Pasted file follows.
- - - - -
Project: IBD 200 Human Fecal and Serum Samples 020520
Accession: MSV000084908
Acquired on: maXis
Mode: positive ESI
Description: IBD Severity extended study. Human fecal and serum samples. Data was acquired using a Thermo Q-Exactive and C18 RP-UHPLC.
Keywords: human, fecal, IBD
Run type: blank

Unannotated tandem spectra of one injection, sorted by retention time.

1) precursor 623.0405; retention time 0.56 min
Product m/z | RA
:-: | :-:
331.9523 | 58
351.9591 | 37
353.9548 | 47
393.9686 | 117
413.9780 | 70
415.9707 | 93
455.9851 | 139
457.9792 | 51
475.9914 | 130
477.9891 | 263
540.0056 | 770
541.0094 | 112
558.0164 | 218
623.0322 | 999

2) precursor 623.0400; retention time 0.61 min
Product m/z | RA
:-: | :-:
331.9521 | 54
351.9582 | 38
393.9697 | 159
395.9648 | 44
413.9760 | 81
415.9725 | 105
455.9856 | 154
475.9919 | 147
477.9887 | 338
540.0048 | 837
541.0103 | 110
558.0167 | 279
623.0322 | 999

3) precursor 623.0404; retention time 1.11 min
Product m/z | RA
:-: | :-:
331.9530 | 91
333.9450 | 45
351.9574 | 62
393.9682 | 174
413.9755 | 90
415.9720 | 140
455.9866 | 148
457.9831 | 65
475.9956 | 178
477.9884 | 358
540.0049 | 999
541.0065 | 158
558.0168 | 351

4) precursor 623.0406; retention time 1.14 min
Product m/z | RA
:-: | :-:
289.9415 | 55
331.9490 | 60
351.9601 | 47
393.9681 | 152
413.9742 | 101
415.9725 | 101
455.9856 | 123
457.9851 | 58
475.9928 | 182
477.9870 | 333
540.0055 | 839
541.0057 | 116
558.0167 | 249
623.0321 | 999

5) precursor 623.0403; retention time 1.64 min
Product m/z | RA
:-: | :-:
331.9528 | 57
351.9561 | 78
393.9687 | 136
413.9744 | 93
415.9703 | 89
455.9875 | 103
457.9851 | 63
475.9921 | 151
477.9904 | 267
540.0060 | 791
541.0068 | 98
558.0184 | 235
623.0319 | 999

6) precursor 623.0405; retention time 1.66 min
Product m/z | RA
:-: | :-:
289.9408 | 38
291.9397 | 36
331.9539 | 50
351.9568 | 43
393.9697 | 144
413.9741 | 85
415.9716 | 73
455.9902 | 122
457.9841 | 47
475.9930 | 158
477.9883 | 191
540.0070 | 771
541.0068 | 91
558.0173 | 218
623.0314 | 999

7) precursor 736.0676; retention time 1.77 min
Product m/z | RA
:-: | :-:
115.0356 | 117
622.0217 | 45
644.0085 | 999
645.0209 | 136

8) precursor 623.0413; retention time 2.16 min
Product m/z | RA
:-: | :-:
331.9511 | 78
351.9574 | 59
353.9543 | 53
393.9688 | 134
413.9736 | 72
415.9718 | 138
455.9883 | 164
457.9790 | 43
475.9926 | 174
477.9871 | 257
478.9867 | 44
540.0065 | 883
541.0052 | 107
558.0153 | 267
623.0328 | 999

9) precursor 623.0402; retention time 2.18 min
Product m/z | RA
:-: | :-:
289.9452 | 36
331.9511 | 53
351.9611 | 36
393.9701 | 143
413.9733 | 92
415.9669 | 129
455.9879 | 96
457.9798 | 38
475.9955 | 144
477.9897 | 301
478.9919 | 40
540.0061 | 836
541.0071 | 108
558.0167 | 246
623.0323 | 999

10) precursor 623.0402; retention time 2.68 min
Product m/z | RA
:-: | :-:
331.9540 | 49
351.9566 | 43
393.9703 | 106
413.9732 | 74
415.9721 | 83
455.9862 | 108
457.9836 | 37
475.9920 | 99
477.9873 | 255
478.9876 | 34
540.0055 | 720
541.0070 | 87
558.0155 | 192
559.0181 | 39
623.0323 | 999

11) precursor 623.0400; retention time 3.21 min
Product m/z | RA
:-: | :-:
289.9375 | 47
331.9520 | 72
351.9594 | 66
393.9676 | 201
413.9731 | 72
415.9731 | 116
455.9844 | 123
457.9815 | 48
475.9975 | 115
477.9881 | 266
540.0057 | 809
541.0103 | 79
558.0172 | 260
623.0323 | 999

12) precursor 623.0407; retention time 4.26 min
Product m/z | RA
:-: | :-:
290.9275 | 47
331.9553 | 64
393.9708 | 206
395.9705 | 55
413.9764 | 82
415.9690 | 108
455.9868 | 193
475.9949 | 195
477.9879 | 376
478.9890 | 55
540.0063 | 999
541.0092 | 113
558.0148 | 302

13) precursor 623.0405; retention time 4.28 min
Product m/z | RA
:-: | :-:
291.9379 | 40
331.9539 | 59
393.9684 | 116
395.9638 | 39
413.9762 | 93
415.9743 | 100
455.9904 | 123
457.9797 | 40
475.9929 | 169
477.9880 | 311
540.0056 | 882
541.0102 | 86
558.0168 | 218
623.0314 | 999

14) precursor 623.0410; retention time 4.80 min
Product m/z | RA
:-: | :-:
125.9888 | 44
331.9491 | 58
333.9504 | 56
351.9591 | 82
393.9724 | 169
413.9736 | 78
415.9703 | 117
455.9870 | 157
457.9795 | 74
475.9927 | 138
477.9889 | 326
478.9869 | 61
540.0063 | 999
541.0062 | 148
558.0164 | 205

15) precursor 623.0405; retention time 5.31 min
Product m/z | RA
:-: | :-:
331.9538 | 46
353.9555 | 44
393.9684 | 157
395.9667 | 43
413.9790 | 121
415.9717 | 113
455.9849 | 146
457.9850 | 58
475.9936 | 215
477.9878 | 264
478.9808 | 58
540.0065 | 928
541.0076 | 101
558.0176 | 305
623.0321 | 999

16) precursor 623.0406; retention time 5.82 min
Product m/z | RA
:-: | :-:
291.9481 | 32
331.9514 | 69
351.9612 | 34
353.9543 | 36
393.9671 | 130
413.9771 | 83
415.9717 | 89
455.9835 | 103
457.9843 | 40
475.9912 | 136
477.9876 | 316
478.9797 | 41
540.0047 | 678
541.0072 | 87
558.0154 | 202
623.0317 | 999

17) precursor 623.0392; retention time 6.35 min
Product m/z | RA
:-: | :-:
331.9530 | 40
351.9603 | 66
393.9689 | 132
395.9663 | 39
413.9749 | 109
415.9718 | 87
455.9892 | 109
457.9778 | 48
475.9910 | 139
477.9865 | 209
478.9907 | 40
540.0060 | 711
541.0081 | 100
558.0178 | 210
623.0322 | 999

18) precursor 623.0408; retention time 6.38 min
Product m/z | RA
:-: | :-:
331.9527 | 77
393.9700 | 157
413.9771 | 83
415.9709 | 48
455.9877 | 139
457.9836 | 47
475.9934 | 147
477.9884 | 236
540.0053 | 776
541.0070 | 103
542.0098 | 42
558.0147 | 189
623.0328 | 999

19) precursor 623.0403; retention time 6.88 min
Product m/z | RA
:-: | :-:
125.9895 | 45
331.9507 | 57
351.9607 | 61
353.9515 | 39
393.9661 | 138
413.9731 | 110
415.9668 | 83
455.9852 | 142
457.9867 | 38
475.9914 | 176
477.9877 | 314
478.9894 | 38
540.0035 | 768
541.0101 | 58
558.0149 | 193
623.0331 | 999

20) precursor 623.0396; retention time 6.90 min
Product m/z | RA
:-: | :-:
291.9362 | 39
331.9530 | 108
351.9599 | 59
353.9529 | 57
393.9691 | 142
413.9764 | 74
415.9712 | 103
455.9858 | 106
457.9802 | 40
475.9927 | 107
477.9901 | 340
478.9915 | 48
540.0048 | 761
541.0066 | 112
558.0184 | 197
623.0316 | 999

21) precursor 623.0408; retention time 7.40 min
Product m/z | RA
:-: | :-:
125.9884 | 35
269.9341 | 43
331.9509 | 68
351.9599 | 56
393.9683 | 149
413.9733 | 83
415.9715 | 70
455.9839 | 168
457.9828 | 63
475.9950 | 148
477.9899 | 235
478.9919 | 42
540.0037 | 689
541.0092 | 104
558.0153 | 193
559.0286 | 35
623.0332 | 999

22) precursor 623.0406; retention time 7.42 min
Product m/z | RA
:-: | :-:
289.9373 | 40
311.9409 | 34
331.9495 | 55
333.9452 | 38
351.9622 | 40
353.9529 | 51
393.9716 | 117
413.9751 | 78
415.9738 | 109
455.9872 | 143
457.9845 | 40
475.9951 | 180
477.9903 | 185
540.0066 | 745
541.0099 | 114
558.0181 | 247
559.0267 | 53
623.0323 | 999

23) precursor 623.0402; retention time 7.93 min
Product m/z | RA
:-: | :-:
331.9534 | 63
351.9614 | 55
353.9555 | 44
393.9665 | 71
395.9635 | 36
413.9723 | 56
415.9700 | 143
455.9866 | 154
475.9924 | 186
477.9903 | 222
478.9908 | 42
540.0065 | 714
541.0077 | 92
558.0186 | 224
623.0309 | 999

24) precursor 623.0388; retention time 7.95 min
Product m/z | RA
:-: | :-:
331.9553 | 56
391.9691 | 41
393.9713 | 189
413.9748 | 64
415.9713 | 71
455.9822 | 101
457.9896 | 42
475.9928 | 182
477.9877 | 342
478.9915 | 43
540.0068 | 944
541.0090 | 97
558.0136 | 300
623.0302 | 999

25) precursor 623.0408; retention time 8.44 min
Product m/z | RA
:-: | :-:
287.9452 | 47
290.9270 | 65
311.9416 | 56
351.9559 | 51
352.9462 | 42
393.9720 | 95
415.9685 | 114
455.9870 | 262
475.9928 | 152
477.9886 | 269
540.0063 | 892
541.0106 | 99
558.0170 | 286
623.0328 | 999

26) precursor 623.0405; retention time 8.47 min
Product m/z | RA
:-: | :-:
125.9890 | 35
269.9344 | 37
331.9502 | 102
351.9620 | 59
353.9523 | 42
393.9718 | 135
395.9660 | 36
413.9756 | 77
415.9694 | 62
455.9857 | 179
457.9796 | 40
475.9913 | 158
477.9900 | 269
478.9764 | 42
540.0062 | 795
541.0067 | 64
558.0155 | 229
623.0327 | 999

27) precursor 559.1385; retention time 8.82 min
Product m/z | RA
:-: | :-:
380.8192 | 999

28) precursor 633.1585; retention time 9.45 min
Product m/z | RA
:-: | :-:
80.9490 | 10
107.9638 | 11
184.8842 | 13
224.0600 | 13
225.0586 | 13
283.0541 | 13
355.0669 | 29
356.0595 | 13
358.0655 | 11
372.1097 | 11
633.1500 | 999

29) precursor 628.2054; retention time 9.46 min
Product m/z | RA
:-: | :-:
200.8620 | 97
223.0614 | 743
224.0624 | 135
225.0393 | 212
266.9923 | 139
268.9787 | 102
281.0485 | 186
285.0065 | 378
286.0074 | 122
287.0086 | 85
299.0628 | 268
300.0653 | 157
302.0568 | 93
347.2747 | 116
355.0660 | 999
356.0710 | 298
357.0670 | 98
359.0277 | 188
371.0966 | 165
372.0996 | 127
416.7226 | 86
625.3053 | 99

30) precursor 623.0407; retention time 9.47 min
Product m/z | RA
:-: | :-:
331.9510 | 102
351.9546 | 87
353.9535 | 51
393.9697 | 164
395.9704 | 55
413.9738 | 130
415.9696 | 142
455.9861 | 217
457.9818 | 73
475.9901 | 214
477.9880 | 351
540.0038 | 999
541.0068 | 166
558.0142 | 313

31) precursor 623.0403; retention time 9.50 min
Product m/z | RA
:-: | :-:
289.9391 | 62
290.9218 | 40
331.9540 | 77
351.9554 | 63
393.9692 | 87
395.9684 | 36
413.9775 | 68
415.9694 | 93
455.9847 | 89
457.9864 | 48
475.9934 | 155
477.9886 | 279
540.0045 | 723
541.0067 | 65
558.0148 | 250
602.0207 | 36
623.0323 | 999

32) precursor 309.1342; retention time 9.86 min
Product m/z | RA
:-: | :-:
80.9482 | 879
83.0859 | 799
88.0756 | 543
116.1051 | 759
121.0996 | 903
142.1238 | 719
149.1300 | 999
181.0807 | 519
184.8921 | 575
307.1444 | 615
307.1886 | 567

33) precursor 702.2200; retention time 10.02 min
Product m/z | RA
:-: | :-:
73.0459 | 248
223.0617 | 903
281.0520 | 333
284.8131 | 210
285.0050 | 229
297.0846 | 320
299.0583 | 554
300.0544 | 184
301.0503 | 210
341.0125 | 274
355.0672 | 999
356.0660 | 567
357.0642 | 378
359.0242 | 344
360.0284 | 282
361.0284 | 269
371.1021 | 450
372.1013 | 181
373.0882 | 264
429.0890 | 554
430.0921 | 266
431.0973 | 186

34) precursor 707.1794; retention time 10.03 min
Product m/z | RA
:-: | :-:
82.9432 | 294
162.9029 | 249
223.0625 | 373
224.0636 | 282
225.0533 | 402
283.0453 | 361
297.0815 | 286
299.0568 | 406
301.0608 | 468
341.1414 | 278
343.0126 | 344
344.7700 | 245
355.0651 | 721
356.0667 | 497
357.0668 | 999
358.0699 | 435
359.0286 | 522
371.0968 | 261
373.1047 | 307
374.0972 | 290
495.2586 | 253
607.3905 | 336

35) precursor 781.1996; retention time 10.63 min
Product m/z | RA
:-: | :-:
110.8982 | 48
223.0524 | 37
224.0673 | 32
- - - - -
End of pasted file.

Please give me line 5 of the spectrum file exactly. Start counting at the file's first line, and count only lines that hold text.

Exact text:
Description: IBD Severity extended study. Human fecal and serum samples. Data was acquired using a Thermo Q-Exactive and C18 RP-UHPLC.